Wednesday, July 31, 2013

Stamps, Tree Frogs, and Coco Beans

I woke up with barely enough energy to drag myself off of the top bunk. If I had felt any worse I may have just stayed in bed. That would have been a tragedy because this was definitely the most interesting day so far. I was sweating profusely on the bus, and I was shivering all night before. I went to the bathroom pretty regularly through the night as well. Lydia’s friend Ryan had very similar symptoms at pretty much the exact same time so that made me feel like less of a sickling. We must have eaten something bad. Anyway after another bumpy dirt road bus ride I rushed off of the bus. Any more of that treatment and I would have heaved for sure.

We were now at the Carolyn de Sirker School again but this time it was for entertainment rather than manual labor. The school children put on a little show for us. My favorite part was the dancing. The girls had colorful dresses and props like fans and handkerchiefs that they waved around. When it came time to shake all the kids’ hands and so forth, I ditched and went and laid down on a park bench. I was feeling pretty terrible. 

I missed the group measuring the kids and giving them clothes.

There was cake.

Then it was back to the bus. I went to sleep pretty quickly. I was tired but it also provided the additional benefit of not being awake for more bumpy driving. When I woke up we were at the post office. We were there doing a chore on the way to our next destination, but I took the opportunity to look around. Once upon a time I was a stamp collector, plus government buildings are pretty interesting under the control of such an entertaining government. I was not disappointed. There were the requisite hot pink posters everywhere, sure. But the building’s interior had hot pink trim. Even the postal employee’s polos were hot pink. On top of that there were large idealized pictures of the martyr of the Sandinista Revolution on the walls. A picture of a young Augusto Sandino dressed like a cowboy is especially popular in the country. There were 3 of them just in the post office lobby. I later learned that the reason for all of the atrocious pink is that President Daniel Ortega’s wife likes that color. Story checks out.

One problem I've always had with St. Louis is that there are not nearly enough giant light-up Chavez billboards in public spaces. My letters to the mayor all go unanswered.

Our next stop was to a coffee plantation operated by Cafe Las Flores. We had a choice between a canopy zip line tour or a plantation tour. I was still not feeling 100% so I chose the latter. It was pretty interesting. We learned all sorts of fun facts about Nicaragua in general and the coffee in particular. They hand pick the coffee berries and then hand sort the beans for quality later on. It’s pretty amazing to me that anything is still handpicked these days. It ended up raining super hard while we were safely inside one of the production buildings. The other group meanwhile was probably stuck up in a tree somewhere getting owned. Probably because of this they ended up taking forever which took precious time away from the lovely city of Granada.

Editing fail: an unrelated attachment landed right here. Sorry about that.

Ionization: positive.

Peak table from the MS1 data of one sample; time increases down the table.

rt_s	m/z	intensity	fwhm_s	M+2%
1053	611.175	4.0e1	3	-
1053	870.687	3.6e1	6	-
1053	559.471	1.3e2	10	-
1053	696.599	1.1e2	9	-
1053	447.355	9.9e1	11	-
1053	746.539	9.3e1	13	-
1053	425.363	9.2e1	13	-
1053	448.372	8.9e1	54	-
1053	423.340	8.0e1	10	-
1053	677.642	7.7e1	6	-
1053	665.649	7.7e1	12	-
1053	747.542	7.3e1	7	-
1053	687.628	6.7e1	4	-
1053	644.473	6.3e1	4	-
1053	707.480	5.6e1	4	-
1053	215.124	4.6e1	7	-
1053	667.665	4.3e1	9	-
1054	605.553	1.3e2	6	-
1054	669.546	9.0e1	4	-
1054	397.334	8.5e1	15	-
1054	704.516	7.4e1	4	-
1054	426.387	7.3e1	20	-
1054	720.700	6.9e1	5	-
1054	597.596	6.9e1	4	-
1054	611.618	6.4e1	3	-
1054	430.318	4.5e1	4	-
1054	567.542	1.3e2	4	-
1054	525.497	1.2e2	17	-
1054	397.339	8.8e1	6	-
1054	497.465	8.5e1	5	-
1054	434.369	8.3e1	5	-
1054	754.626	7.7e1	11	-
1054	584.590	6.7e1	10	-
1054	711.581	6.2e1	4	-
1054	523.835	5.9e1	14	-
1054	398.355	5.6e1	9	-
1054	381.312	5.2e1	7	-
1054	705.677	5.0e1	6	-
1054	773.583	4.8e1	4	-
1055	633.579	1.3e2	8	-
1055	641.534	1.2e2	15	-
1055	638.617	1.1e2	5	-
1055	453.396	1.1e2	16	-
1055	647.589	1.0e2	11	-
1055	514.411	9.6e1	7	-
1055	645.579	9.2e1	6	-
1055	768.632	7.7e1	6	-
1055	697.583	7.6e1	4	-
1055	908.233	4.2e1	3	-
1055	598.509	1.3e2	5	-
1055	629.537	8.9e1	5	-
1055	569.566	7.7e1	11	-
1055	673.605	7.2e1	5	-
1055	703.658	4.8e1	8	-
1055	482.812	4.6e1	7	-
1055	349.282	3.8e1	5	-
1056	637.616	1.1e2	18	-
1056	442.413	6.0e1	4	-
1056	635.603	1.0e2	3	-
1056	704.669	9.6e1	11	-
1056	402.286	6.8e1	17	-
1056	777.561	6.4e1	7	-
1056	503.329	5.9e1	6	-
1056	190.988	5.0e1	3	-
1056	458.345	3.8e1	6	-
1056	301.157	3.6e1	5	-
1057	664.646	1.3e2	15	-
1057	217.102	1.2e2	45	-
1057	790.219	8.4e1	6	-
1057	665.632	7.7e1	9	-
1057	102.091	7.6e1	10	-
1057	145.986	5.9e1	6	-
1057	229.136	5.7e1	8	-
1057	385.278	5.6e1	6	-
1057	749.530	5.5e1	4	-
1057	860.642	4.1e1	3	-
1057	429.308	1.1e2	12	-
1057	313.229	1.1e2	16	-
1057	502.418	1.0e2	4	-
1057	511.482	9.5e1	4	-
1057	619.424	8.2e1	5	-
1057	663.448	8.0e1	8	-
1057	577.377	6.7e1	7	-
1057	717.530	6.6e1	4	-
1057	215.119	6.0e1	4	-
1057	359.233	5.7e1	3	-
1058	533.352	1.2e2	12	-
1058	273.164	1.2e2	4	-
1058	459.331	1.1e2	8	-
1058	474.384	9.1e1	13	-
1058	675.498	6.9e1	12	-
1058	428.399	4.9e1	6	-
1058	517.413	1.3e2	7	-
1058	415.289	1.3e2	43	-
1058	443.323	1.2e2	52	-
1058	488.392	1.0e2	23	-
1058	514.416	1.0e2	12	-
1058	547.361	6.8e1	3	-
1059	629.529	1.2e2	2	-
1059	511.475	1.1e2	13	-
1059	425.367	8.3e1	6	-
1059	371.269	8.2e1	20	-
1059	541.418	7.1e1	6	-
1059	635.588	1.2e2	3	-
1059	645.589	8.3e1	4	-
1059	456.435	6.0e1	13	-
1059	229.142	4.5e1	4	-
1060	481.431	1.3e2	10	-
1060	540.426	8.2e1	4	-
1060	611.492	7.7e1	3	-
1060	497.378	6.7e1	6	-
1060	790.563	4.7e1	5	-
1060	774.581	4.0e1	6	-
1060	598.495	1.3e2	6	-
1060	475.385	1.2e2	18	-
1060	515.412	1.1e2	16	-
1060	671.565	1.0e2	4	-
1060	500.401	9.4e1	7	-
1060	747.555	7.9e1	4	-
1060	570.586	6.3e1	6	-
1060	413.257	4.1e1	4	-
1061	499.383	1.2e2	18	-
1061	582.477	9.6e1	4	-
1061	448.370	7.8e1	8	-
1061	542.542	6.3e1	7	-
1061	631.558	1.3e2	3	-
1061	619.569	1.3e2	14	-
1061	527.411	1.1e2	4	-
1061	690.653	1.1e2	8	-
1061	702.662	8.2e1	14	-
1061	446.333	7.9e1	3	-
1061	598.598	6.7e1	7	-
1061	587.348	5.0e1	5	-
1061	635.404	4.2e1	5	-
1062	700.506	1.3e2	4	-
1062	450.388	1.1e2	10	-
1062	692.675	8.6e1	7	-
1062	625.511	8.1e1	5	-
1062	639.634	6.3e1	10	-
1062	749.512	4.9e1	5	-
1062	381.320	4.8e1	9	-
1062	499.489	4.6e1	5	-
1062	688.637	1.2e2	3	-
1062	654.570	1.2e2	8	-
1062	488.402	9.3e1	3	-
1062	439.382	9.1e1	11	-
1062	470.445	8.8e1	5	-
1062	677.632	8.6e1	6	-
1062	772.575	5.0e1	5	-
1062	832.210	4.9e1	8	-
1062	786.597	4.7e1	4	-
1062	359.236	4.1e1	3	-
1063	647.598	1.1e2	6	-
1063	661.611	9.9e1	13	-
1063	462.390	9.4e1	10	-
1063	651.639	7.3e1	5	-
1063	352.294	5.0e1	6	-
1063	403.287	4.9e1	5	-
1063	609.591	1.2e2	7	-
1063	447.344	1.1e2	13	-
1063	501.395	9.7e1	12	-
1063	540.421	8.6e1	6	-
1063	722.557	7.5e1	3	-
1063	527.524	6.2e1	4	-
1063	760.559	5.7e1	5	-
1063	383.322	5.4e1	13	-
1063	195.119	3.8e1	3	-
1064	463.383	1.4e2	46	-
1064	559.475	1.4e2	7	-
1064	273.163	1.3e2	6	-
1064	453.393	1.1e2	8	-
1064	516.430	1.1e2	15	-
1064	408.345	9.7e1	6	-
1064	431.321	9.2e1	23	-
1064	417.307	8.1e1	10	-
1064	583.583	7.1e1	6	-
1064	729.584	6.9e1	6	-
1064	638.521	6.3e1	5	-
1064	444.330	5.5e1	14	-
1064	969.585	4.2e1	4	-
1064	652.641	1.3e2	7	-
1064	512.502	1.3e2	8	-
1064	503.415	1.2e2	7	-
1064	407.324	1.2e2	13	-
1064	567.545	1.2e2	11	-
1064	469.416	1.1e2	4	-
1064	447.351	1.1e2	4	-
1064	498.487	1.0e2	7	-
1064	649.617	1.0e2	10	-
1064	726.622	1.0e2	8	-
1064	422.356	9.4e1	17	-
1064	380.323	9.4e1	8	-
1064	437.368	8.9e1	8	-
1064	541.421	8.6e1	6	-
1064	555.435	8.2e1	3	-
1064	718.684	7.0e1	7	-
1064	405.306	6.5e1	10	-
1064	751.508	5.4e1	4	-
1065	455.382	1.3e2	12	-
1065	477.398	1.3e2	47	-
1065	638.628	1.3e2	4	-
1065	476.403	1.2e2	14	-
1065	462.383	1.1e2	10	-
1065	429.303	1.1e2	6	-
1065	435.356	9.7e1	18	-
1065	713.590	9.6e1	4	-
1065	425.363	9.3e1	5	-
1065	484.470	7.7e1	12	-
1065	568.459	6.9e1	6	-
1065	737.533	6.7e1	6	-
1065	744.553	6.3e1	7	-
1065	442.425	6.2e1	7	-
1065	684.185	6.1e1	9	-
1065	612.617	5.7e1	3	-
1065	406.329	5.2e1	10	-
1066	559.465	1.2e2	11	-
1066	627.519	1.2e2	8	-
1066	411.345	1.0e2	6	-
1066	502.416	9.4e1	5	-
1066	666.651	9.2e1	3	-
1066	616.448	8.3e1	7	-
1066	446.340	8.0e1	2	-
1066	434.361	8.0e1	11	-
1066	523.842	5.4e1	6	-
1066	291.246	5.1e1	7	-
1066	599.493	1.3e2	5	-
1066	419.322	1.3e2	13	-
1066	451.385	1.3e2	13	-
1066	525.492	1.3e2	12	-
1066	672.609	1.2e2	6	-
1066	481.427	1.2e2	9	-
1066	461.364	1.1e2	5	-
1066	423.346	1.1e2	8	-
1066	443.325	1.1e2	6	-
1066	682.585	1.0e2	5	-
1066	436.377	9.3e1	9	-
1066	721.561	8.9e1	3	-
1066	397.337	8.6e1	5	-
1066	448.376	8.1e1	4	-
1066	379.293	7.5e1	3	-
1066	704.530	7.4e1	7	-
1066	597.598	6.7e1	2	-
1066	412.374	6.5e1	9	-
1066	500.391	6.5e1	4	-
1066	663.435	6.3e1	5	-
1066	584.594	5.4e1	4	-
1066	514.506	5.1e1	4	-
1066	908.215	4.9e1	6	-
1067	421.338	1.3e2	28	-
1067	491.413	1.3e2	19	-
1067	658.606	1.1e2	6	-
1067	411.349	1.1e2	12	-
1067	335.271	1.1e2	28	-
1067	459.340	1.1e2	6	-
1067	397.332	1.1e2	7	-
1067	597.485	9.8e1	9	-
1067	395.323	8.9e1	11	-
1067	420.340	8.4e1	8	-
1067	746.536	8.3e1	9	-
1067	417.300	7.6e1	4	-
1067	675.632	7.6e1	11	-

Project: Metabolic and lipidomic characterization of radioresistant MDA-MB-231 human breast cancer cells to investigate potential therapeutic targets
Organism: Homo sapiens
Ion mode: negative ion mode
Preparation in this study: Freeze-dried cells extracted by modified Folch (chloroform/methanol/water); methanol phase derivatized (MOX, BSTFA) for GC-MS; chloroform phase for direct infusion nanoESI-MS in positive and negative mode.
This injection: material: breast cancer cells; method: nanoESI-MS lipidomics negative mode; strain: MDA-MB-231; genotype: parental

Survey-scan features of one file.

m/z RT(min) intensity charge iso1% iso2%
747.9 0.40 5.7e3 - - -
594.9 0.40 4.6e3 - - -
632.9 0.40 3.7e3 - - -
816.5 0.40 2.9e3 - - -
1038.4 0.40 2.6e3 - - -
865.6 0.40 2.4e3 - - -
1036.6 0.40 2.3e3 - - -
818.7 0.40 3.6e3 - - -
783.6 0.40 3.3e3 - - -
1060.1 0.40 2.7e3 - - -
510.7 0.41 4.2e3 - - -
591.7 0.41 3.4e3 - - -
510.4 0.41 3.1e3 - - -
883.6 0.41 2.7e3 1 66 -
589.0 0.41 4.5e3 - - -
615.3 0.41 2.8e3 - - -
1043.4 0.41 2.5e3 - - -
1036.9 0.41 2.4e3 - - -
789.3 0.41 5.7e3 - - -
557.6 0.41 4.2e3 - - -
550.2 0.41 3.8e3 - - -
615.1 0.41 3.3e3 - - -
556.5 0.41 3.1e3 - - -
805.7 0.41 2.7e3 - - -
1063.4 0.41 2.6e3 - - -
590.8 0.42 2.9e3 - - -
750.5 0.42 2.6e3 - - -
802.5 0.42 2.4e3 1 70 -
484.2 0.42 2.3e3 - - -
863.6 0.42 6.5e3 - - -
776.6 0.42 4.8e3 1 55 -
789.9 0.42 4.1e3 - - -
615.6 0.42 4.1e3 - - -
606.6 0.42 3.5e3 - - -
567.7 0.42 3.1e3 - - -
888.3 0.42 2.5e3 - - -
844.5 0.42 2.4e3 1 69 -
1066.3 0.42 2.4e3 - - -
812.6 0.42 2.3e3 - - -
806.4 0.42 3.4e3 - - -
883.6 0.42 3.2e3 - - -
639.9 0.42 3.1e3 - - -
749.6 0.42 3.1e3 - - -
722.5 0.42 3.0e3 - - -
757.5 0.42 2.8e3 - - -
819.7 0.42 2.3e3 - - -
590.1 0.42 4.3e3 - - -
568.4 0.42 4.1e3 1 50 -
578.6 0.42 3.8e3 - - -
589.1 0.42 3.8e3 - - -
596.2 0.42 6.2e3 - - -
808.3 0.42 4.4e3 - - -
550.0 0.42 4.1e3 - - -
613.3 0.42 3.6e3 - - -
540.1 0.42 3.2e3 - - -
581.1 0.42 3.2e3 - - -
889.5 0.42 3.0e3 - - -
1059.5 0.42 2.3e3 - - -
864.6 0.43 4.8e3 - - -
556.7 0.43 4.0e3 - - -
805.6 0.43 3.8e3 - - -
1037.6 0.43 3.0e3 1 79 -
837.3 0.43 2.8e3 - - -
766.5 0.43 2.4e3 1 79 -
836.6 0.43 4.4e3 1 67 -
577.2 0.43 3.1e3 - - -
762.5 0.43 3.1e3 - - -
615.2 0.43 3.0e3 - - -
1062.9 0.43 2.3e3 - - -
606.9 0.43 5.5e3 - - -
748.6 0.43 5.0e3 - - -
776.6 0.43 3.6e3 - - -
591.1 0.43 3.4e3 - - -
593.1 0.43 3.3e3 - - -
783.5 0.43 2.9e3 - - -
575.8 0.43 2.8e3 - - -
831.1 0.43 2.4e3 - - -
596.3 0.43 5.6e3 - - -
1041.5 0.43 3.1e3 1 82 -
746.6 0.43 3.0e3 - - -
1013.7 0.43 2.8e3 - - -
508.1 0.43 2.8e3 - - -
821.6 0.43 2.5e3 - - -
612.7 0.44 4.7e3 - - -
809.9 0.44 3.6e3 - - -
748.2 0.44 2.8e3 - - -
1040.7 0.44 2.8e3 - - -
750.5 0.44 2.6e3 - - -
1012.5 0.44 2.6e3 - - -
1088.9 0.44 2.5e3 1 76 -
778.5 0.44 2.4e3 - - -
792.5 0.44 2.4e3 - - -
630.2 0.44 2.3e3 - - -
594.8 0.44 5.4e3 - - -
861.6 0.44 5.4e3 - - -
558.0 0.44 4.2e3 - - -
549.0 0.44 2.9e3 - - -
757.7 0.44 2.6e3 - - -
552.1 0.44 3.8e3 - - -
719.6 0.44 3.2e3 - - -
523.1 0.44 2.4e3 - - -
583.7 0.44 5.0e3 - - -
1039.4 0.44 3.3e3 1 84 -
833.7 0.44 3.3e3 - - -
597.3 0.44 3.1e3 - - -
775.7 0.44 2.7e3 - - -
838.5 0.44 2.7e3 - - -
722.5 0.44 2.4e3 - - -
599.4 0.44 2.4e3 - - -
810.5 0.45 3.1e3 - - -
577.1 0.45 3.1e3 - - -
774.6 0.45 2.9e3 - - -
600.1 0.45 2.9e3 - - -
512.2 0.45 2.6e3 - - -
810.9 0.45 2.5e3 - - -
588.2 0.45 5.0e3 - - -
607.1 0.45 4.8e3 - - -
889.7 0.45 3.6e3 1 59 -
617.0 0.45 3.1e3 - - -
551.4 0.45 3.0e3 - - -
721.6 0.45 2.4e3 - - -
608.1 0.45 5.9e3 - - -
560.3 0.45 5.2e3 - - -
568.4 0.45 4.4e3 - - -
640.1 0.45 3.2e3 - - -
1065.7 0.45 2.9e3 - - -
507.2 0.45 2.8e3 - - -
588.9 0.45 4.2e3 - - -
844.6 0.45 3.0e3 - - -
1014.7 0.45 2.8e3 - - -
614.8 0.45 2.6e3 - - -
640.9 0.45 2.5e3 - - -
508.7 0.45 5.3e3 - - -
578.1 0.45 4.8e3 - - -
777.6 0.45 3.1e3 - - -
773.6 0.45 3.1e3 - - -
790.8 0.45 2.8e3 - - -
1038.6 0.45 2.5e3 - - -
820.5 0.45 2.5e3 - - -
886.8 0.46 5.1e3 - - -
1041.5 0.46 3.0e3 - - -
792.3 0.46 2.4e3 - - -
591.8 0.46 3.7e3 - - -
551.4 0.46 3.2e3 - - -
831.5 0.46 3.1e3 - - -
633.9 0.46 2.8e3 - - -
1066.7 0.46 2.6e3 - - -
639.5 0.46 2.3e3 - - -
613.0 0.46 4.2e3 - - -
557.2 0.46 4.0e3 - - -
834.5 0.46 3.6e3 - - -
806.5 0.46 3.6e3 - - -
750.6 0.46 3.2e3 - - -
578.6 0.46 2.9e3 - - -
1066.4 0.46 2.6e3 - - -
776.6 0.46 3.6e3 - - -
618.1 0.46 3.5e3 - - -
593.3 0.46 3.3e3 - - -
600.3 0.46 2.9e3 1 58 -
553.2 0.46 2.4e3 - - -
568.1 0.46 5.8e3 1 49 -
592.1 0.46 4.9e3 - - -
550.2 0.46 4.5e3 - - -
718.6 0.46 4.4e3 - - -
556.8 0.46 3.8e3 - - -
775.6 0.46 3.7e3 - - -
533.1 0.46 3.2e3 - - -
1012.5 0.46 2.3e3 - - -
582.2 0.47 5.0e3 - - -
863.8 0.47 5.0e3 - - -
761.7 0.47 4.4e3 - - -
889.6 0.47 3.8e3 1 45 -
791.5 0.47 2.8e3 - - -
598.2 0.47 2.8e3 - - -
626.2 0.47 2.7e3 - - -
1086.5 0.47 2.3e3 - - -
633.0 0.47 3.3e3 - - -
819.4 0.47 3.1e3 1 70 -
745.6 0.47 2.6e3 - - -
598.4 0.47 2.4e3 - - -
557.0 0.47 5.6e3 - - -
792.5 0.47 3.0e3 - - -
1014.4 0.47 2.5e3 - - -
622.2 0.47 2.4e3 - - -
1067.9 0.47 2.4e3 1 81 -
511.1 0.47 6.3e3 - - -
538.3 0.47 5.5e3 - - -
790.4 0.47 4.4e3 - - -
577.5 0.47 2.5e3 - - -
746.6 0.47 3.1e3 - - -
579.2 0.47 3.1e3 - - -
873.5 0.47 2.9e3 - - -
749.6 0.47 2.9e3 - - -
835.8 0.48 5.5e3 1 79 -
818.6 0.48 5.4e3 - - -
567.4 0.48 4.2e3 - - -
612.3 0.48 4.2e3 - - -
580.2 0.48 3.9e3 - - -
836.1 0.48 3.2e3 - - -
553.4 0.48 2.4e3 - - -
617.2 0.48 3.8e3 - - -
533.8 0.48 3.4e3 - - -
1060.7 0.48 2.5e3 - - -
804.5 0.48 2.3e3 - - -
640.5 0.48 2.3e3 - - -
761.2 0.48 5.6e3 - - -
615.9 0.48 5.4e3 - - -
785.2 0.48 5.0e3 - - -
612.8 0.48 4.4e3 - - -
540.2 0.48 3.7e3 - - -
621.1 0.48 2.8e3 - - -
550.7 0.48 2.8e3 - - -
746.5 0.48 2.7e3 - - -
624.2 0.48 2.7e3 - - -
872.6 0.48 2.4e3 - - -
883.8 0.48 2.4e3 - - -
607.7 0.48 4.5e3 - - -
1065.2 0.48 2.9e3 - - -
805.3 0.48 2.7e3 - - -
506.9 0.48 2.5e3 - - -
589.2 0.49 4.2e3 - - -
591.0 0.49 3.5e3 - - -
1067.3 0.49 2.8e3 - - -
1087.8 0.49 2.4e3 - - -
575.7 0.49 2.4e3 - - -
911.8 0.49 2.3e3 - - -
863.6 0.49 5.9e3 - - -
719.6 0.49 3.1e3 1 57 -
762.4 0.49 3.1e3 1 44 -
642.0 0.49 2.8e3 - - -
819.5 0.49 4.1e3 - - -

Our very cool tour guide went out and found a Red-Eyed Tree Frog for us to examine.

The frog has a really bright under belly with blue, black, and white streaks. You can see the little guy trying to tuck all that under his green body to try to hide from us.

Our guide gave us fresh coffee berries to try too. What a guy!

My first impression of the city was “wow, this looks a lot like New Orleans!” That actually makes sense because both places were Spanish colonial port cities. Unfortunately the time spent at the post office combined with the extra time spent at the plantation meant that we arrived in Granada very much behind schedule. It was already after dark and we only had 20 minutes of free time before our group dinner reservations. We made the best of the situation by making a bee line to the central park square area. We hopped on a quick horse drawn carriage tour of the older parts of town. Our young driver was friendly to an amusing degree. He spoke Spanish really really slowly and clearly while explaining the sites which we appreciated. There were still lots of words that we didn't understand but we got the general gist of it.